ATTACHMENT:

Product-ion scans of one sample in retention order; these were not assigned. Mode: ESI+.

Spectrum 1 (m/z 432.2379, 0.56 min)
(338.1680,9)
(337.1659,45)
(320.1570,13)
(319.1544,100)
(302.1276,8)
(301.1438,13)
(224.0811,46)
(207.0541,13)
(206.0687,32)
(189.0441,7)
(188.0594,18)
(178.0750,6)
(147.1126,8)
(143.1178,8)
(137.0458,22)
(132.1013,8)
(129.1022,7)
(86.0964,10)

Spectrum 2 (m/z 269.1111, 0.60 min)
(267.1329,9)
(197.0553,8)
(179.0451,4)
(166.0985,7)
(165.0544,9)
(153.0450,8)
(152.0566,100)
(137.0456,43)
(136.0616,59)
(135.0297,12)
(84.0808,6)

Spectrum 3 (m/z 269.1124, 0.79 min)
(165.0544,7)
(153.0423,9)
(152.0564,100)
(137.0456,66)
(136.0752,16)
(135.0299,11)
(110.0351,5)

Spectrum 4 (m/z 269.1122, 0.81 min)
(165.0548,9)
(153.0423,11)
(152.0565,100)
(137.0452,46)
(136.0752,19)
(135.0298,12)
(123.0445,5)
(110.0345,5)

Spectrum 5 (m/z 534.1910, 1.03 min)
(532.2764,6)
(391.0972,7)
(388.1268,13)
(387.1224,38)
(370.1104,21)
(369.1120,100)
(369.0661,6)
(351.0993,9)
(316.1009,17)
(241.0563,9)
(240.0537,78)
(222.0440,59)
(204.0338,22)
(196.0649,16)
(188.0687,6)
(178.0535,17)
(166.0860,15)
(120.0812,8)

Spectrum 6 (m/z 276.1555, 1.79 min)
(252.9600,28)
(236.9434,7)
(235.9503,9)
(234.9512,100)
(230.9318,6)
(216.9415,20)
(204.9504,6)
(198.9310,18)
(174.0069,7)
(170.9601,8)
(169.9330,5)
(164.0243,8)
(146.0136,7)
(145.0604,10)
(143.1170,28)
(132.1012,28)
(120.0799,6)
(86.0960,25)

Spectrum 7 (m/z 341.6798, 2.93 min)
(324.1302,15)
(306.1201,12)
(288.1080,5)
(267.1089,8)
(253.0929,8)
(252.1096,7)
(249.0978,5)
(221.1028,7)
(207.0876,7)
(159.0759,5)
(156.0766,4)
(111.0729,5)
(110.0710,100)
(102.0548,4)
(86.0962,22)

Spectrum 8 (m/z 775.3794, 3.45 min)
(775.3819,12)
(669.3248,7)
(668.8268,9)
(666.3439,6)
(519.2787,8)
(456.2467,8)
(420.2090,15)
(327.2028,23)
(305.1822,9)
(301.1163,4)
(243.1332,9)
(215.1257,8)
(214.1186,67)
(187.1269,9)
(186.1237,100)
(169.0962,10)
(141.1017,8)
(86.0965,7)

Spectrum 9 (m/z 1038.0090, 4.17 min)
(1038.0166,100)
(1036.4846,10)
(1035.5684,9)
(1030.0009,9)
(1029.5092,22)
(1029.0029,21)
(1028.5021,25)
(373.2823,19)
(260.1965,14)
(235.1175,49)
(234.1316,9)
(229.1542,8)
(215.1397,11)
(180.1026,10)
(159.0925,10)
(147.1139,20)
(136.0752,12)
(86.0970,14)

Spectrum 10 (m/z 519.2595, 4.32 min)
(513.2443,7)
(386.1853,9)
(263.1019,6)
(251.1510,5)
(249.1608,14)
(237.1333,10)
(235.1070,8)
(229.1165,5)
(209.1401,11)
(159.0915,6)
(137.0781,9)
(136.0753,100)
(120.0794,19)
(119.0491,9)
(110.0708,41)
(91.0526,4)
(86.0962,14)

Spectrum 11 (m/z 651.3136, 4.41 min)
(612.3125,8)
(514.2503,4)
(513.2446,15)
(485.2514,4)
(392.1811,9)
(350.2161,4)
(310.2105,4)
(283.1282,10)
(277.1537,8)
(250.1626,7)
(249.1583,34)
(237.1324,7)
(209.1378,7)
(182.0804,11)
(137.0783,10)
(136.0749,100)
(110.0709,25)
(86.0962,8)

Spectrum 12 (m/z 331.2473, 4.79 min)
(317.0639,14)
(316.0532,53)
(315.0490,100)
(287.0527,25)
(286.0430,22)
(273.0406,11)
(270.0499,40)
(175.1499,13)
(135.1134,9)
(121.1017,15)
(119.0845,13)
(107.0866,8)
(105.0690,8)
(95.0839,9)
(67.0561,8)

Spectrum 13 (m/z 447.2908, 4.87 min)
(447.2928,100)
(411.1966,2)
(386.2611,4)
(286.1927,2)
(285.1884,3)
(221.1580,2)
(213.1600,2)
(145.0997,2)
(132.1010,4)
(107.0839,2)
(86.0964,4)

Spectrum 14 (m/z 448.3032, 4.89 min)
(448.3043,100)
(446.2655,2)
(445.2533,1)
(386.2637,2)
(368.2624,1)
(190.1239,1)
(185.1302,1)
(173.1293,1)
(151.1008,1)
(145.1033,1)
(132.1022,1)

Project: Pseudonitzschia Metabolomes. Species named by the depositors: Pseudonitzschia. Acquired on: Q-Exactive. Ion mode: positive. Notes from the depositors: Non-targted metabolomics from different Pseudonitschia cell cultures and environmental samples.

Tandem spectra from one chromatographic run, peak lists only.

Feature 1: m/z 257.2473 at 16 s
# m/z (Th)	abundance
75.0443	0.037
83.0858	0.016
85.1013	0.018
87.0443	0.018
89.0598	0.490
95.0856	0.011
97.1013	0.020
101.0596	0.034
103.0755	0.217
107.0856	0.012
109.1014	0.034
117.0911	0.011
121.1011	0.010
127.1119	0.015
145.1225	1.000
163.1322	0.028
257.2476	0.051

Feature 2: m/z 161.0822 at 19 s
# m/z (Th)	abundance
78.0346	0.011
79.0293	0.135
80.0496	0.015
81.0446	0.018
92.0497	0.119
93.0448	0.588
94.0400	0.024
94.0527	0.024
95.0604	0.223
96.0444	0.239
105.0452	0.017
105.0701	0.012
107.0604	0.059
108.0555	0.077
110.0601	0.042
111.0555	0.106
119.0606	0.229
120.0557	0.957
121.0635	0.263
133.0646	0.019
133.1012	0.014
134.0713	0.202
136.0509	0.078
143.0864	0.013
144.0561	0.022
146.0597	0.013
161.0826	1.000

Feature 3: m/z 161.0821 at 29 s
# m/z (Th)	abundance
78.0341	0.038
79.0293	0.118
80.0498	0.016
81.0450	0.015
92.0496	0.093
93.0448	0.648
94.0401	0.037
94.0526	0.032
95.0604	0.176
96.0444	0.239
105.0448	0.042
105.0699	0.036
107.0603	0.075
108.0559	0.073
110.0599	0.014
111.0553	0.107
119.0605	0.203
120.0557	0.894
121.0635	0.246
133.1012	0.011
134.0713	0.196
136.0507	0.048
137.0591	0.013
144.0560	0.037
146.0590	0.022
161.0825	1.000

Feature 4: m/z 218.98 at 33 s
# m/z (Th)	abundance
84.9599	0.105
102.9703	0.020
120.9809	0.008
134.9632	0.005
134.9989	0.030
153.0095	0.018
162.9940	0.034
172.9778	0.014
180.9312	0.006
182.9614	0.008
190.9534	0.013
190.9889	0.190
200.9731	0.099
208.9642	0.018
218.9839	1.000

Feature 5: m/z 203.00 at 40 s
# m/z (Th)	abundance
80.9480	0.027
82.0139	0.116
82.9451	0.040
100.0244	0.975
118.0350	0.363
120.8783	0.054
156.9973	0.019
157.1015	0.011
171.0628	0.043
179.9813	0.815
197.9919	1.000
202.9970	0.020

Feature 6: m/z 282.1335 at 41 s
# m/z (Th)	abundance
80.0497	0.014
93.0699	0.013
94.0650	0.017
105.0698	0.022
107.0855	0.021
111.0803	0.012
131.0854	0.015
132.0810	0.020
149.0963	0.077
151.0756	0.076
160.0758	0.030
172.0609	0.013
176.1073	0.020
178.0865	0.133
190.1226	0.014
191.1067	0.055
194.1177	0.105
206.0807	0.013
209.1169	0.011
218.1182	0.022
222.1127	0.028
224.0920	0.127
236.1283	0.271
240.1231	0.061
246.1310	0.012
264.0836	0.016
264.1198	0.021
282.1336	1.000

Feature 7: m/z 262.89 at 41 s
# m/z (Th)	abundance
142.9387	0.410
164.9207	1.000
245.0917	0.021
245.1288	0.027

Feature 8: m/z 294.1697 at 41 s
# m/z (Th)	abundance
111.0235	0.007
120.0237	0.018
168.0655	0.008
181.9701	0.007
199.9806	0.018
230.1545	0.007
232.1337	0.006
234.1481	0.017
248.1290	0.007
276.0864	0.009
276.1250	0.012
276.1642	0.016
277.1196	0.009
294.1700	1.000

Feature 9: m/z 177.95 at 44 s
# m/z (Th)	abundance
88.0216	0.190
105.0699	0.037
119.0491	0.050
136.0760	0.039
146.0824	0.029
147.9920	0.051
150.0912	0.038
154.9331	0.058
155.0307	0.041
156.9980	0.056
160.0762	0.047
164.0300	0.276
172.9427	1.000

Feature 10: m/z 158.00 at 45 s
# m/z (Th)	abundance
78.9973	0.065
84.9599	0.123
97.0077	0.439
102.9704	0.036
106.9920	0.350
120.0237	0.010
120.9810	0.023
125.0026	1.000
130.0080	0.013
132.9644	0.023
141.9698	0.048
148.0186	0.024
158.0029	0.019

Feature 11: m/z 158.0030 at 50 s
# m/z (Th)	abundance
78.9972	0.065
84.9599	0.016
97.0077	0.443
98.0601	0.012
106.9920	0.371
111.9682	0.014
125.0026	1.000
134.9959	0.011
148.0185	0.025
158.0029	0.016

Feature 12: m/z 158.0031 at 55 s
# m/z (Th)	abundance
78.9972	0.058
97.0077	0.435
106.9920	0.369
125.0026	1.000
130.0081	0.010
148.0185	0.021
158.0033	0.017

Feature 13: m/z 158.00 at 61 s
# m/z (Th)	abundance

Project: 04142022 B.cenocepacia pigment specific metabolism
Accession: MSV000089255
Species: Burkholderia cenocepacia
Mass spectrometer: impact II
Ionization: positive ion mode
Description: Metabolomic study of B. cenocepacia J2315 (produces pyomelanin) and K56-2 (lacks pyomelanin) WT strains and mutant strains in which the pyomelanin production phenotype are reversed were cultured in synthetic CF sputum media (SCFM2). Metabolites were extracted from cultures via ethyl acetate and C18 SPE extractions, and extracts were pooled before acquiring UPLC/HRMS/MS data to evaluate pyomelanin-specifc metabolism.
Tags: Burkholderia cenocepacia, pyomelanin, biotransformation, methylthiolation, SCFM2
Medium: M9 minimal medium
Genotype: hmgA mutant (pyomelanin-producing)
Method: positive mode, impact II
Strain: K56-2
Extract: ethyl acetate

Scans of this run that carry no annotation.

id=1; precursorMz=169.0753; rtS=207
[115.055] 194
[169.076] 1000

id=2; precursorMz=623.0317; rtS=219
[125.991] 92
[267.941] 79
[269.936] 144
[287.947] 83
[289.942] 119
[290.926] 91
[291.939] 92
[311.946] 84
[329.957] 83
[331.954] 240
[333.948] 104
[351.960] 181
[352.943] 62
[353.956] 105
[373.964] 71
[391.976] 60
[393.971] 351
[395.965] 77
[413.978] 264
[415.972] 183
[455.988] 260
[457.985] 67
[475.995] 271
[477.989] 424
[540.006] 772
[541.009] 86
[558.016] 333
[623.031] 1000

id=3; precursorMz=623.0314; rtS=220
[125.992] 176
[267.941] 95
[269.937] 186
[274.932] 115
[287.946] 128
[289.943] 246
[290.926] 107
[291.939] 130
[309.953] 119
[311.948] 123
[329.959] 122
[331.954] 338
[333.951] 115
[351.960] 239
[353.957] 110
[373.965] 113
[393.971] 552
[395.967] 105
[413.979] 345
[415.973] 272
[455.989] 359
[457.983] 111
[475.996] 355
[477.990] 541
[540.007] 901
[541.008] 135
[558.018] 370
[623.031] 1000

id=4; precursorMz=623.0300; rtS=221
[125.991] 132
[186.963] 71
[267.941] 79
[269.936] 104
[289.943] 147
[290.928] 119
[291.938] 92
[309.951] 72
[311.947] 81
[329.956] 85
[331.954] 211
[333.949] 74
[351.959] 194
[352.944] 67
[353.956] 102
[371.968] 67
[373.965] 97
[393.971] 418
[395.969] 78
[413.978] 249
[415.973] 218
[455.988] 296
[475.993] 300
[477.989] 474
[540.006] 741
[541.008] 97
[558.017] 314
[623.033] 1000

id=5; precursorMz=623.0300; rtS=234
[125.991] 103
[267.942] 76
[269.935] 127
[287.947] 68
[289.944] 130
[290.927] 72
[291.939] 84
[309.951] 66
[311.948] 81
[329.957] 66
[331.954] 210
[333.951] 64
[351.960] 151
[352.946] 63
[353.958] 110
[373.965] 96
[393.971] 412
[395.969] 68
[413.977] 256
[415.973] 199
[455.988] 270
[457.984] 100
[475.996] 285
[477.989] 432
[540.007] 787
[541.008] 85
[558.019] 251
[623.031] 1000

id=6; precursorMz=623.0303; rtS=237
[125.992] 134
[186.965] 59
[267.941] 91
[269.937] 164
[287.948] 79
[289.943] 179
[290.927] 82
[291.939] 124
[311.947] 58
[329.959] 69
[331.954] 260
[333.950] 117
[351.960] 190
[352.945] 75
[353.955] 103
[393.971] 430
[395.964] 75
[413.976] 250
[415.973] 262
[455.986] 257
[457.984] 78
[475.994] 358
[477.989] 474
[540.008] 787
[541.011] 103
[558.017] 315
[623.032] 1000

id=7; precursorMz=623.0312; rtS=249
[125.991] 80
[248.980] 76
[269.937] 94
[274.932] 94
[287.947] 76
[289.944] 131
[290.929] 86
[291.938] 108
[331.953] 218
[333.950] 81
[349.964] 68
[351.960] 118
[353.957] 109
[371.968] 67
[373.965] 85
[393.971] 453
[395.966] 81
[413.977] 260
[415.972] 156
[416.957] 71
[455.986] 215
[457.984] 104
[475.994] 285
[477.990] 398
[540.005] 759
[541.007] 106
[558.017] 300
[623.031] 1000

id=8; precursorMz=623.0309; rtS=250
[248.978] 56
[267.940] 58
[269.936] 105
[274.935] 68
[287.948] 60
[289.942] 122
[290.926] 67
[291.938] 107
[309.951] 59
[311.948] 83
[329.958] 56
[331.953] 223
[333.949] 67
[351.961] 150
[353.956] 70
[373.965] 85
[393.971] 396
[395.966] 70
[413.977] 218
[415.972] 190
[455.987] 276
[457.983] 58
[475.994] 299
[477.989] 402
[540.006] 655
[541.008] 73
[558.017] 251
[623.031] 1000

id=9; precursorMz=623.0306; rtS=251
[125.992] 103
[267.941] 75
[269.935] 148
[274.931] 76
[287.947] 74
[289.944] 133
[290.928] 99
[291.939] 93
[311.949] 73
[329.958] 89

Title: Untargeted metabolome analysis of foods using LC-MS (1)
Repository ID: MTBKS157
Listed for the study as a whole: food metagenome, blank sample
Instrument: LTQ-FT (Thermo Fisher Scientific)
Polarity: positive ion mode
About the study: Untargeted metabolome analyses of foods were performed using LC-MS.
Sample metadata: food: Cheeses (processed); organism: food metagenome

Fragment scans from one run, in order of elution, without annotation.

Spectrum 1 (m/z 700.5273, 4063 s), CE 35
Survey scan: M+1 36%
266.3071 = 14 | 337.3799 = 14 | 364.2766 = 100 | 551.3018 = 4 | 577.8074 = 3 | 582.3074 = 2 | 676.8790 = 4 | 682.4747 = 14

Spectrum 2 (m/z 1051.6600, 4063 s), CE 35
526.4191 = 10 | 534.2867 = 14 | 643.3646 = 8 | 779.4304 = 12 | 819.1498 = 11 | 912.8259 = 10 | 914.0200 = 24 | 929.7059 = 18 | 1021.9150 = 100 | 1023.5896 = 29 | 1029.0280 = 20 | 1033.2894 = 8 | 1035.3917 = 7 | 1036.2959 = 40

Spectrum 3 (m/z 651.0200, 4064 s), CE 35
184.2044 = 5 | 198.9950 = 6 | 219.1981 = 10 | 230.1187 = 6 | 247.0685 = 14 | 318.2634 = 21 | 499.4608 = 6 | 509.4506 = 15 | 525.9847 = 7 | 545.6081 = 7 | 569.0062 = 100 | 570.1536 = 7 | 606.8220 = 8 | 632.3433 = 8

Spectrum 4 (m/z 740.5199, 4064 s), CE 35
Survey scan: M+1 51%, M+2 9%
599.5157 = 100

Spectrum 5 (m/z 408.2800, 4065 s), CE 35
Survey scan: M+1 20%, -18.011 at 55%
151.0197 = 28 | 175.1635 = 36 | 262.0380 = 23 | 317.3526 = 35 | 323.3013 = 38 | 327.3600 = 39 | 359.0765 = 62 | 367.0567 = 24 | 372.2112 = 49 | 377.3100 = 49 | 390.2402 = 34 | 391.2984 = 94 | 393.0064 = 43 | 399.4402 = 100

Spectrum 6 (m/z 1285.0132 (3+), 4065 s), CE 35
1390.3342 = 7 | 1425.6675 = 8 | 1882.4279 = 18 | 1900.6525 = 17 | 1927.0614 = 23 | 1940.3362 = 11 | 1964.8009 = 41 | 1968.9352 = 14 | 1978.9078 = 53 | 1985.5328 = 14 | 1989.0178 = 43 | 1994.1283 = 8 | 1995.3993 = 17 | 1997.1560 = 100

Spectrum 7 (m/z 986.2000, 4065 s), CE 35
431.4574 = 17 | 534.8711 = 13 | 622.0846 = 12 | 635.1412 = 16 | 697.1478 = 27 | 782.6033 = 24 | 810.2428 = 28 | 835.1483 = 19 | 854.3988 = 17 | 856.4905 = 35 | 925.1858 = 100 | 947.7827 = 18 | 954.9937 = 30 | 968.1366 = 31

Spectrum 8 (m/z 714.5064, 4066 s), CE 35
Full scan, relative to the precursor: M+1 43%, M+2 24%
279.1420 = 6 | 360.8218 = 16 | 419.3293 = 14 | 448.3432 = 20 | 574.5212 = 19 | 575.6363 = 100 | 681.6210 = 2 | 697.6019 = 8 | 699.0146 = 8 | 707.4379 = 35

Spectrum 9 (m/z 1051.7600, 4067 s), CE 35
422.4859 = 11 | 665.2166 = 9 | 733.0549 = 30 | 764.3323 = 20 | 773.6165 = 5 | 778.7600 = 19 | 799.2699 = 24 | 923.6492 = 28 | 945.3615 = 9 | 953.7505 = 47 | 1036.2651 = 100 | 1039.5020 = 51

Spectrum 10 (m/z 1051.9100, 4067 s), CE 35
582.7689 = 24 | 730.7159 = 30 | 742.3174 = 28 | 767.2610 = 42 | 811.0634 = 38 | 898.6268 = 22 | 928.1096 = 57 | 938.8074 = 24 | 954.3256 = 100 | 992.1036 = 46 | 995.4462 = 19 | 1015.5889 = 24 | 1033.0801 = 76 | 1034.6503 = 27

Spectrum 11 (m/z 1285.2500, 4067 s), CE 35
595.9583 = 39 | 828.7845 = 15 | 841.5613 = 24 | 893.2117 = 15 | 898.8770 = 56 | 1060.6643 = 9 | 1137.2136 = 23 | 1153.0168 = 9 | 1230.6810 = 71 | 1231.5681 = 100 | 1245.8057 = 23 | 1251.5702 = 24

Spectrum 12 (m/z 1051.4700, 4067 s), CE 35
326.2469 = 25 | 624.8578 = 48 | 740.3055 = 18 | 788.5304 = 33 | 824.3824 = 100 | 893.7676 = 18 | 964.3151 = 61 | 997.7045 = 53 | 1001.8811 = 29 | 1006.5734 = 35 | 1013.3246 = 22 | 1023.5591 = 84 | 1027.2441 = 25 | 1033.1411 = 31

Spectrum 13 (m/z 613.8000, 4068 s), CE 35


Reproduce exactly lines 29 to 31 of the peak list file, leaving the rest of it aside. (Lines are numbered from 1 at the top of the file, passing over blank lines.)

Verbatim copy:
(137.0456,43)
(136.0616,59)
(135.0297,12)